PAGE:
teaching machines

Hosting a Git Repository

When I first started learning Git, I was unimpressed by the notion of distributed version control. I felt and still feel that a central server hosting a project is important for the projects I work on, and I think the popularity of GitHub, Bitbucket, and Gitlab confirms my belief.

With these great services around acting as central servers, I’ve not had to host my own Git project. Then I started tracking student grades in my course reposities. This is not the kind of information I can give to a third-party service like GitHub, so it was time to learn how to host my own project. I’ve jotted my notes down here.

On the central server, we create an empty project directory and initialize it as a bare repository:

mkdir myrepo.git
cd myrepo.git
git init --bare

A bare repository differs from a non-bare repository in that it doesn’t give you a working directory in which to make edits. Its sole purpose is to serve out files, not edit them. It’s my understanding that making the central repository bare eliminates confusion. If changes are pushed from a client up to a non-bare central repository (one with a working directory), the working directory and repository passively get out of sync. You haven’t actively pulled any changes, but they were silently pushed to you.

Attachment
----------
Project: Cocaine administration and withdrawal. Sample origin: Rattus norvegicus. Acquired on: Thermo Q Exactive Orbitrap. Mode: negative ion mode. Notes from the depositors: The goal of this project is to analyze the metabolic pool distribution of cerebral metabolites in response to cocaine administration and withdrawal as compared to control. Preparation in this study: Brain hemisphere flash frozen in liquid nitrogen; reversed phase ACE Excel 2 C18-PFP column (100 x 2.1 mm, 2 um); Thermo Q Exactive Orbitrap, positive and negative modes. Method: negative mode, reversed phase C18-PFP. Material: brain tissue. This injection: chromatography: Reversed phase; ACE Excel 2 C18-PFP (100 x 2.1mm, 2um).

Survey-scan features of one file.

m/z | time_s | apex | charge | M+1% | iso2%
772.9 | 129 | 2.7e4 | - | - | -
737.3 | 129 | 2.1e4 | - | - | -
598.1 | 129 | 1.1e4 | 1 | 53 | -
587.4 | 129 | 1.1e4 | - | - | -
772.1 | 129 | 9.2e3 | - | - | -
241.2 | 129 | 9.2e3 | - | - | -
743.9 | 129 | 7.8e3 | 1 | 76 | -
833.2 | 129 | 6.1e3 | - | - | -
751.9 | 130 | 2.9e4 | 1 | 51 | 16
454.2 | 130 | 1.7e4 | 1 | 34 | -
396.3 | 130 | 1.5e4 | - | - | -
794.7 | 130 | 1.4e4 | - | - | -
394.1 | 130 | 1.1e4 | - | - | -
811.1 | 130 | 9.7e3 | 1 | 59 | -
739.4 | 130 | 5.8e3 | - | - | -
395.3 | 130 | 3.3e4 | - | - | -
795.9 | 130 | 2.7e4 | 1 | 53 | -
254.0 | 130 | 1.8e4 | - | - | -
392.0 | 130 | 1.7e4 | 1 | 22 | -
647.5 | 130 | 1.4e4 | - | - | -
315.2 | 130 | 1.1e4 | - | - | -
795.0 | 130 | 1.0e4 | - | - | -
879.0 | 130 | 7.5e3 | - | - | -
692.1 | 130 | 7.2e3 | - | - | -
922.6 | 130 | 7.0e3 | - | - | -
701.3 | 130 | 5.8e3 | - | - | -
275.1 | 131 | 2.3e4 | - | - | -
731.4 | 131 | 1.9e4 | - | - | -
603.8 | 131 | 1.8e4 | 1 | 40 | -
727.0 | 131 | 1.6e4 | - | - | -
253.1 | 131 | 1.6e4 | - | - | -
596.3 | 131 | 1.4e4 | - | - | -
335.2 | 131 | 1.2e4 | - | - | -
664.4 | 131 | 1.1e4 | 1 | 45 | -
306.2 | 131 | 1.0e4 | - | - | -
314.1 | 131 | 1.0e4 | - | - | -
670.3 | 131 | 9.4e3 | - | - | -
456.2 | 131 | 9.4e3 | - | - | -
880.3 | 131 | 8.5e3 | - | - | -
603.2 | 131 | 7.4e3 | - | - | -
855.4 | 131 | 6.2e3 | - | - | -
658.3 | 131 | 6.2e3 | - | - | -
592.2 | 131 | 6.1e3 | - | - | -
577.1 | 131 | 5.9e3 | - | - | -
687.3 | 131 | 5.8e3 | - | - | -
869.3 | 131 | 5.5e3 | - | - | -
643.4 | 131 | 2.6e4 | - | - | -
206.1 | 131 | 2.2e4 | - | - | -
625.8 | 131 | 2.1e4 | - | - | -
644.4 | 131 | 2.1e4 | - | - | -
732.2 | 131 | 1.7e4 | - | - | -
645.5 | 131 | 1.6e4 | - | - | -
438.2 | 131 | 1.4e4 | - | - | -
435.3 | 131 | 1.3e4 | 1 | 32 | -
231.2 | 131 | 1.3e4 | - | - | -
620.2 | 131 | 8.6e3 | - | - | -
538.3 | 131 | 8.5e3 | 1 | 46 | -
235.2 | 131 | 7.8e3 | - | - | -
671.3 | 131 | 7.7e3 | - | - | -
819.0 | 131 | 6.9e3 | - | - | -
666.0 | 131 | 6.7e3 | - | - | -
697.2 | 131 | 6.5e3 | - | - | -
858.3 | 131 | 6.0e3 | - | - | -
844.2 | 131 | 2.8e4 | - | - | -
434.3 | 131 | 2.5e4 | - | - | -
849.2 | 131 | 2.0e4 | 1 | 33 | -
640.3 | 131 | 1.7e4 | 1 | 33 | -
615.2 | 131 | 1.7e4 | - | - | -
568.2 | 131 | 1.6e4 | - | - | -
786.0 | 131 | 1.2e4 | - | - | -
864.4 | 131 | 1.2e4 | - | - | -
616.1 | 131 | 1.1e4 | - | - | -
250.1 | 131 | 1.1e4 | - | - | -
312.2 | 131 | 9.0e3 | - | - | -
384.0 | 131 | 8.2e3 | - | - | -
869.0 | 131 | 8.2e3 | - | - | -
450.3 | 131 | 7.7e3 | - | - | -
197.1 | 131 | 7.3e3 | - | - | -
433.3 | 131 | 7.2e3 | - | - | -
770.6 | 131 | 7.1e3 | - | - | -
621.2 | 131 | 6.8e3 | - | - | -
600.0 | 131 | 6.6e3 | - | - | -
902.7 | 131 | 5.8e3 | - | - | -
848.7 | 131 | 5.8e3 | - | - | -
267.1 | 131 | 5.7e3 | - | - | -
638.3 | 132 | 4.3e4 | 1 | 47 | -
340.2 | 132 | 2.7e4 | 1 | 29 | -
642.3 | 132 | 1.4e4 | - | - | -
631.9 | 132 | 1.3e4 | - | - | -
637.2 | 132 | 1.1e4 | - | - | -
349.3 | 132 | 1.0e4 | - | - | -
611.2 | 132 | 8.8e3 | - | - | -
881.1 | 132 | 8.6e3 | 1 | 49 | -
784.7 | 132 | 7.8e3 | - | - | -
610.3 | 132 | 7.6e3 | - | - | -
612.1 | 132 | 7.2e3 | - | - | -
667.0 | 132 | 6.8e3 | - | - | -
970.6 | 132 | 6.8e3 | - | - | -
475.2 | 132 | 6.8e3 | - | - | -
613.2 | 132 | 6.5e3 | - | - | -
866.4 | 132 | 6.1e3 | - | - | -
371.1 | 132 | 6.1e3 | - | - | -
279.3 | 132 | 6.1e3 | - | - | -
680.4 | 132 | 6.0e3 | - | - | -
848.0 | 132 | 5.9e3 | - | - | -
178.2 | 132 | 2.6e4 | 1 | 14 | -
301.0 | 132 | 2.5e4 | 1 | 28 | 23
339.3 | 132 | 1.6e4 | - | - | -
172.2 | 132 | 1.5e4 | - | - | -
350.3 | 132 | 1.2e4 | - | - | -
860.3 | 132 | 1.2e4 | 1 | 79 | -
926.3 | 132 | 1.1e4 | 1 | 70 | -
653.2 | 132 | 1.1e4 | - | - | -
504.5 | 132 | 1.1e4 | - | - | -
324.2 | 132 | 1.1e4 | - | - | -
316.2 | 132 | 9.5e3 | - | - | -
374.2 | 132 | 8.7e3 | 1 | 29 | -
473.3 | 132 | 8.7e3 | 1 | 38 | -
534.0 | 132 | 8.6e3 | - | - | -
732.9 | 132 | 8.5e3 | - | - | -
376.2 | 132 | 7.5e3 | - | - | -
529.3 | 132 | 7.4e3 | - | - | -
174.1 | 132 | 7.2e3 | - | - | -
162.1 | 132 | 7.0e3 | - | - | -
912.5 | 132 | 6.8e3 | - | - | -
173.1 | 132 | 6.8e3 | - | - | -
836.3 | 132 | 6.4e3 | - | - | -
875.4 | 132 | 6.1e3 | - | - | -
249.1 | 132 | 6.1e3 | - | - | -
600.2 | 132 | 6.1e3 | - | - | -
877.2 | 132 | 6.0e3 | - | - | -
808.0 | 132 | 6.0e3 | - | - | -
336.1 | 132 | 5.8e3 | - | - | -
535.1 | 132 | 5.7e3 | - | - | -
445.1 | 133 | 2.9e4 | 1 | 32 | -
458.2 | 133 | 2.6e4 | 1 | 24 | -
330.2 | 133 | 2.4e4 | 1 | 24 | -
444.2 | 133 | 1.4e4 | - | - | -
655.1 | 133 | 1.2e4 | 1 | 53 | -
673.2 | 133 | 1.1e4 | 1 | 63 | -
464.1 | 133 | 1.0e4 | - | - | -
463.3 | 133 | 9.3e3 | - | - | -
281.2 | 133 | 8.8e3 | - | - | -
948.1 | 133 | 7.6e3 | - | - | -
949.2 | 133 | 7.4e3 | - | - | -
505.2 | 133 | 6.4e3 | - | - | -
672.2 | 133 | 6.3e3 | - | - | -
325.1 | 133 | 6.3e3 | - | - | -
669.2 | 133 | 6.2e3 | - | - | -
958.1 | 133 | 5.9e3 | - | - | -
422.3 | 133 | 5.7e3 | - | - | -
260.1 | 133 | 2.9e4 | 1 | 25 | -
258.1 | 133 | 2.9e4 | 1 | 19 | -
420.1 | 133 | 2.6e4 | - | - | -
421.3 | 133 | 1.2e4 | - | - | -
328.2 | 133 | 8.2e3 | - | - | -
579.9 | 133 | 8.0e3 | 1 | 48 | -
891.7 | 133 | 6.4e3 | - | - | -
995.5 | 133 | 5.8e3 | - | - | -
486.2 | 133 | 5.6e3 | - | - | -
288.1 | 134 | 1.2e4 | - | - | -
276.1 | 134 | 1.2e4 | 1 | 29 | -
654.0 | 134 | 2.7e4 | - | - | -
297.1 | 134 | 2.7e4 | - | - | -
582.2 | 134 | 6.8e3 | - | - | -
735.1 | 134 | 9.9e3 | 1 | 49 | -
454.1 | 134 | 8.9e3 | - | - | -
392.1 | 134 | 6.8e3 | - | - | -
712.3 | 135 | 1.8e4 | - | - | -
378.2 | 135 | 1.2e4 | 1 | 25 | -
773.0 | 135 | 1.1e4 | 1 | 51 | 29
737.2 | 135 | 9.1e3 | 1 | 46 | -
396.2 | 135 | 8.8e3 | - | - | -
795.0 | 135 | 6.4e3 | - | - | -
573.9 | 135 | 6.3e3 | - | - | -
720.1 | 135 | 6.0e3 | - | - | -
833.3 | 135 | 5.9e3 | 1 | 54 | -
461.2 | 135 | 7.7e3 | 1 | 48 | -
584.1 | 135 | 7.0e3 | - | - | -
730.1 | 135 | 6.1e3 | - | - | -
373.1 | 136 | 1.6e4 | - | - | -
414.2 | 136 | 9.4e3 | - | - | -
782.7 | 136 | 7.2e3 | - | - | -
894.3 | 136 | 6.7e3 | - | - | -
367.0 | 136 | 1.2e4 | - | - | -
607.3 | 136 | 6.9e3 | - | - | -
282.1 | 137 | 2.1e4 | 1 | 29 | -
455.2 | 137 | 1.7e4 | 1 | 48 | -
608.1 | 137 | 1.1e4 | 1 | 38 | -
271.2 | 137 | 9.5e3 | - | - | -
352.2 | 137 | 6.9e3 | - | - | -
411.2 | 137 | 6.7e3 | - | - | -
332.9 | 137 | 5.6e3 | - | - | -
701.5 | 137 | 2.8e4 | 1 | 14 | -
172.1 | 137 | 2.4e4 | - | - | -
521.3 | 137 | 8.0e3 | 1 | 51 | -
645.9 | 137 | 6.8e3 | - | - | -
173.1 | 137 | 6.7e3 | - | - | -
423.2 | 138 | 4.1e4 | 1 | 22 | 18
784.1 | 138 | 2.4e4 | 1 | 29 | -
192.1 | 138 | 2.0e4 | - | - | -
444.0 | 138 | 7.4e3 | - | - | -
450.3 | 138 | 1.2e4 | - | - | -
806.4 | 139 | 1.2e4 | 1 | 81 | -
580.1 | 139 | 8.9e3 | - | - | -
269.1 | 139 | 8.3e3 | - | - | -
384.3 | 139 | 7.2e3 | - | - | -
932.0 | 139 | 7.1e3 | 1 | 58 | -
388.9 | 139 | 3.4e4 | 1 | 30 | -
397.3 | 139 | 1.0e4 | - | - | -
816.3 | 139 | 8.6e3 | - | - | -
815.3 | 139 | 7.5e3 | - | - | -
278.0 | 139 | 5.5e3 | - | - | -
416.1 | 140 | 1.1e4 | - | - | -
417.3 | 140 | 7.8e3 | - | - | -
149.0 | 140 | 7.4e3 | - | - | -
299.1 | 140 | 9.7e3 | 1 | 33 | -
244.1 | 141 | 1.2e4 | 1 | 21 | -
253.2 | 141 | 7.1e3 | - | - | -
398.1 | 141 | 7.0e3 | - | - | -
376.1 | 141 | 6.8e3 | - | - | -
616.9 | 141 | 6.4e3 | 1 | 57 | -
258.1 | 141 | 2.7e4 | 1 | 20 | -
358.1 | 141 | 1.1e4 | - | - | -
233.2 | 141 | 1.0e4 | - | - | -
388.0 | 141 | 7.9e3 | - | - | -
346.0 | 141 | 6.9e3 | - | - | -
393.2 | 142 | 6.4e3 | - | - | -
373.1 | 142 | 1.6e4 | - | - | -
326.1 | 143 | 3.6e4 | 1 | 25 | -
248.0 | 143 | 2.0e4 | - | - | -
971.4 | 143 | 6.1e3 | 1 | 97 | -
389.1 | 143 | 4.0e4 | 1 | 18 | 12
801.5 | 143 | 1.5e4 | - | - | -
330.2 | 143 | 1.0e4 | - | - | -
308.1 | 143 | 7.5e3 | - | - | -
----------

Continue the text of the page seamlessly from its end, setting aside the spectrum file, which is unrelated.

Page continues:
On the client, if we don’t already have a project directory, we can clone the bare repository:

git clone host:path/to/myrepo

Suppose we already have a project that we initialized as a Git repository:

cd project
git init

In this case, we don’t need to clone anything, but we do need to set the repository’s remote to be our bare repository:

git remote add origin host:path/to/myrepo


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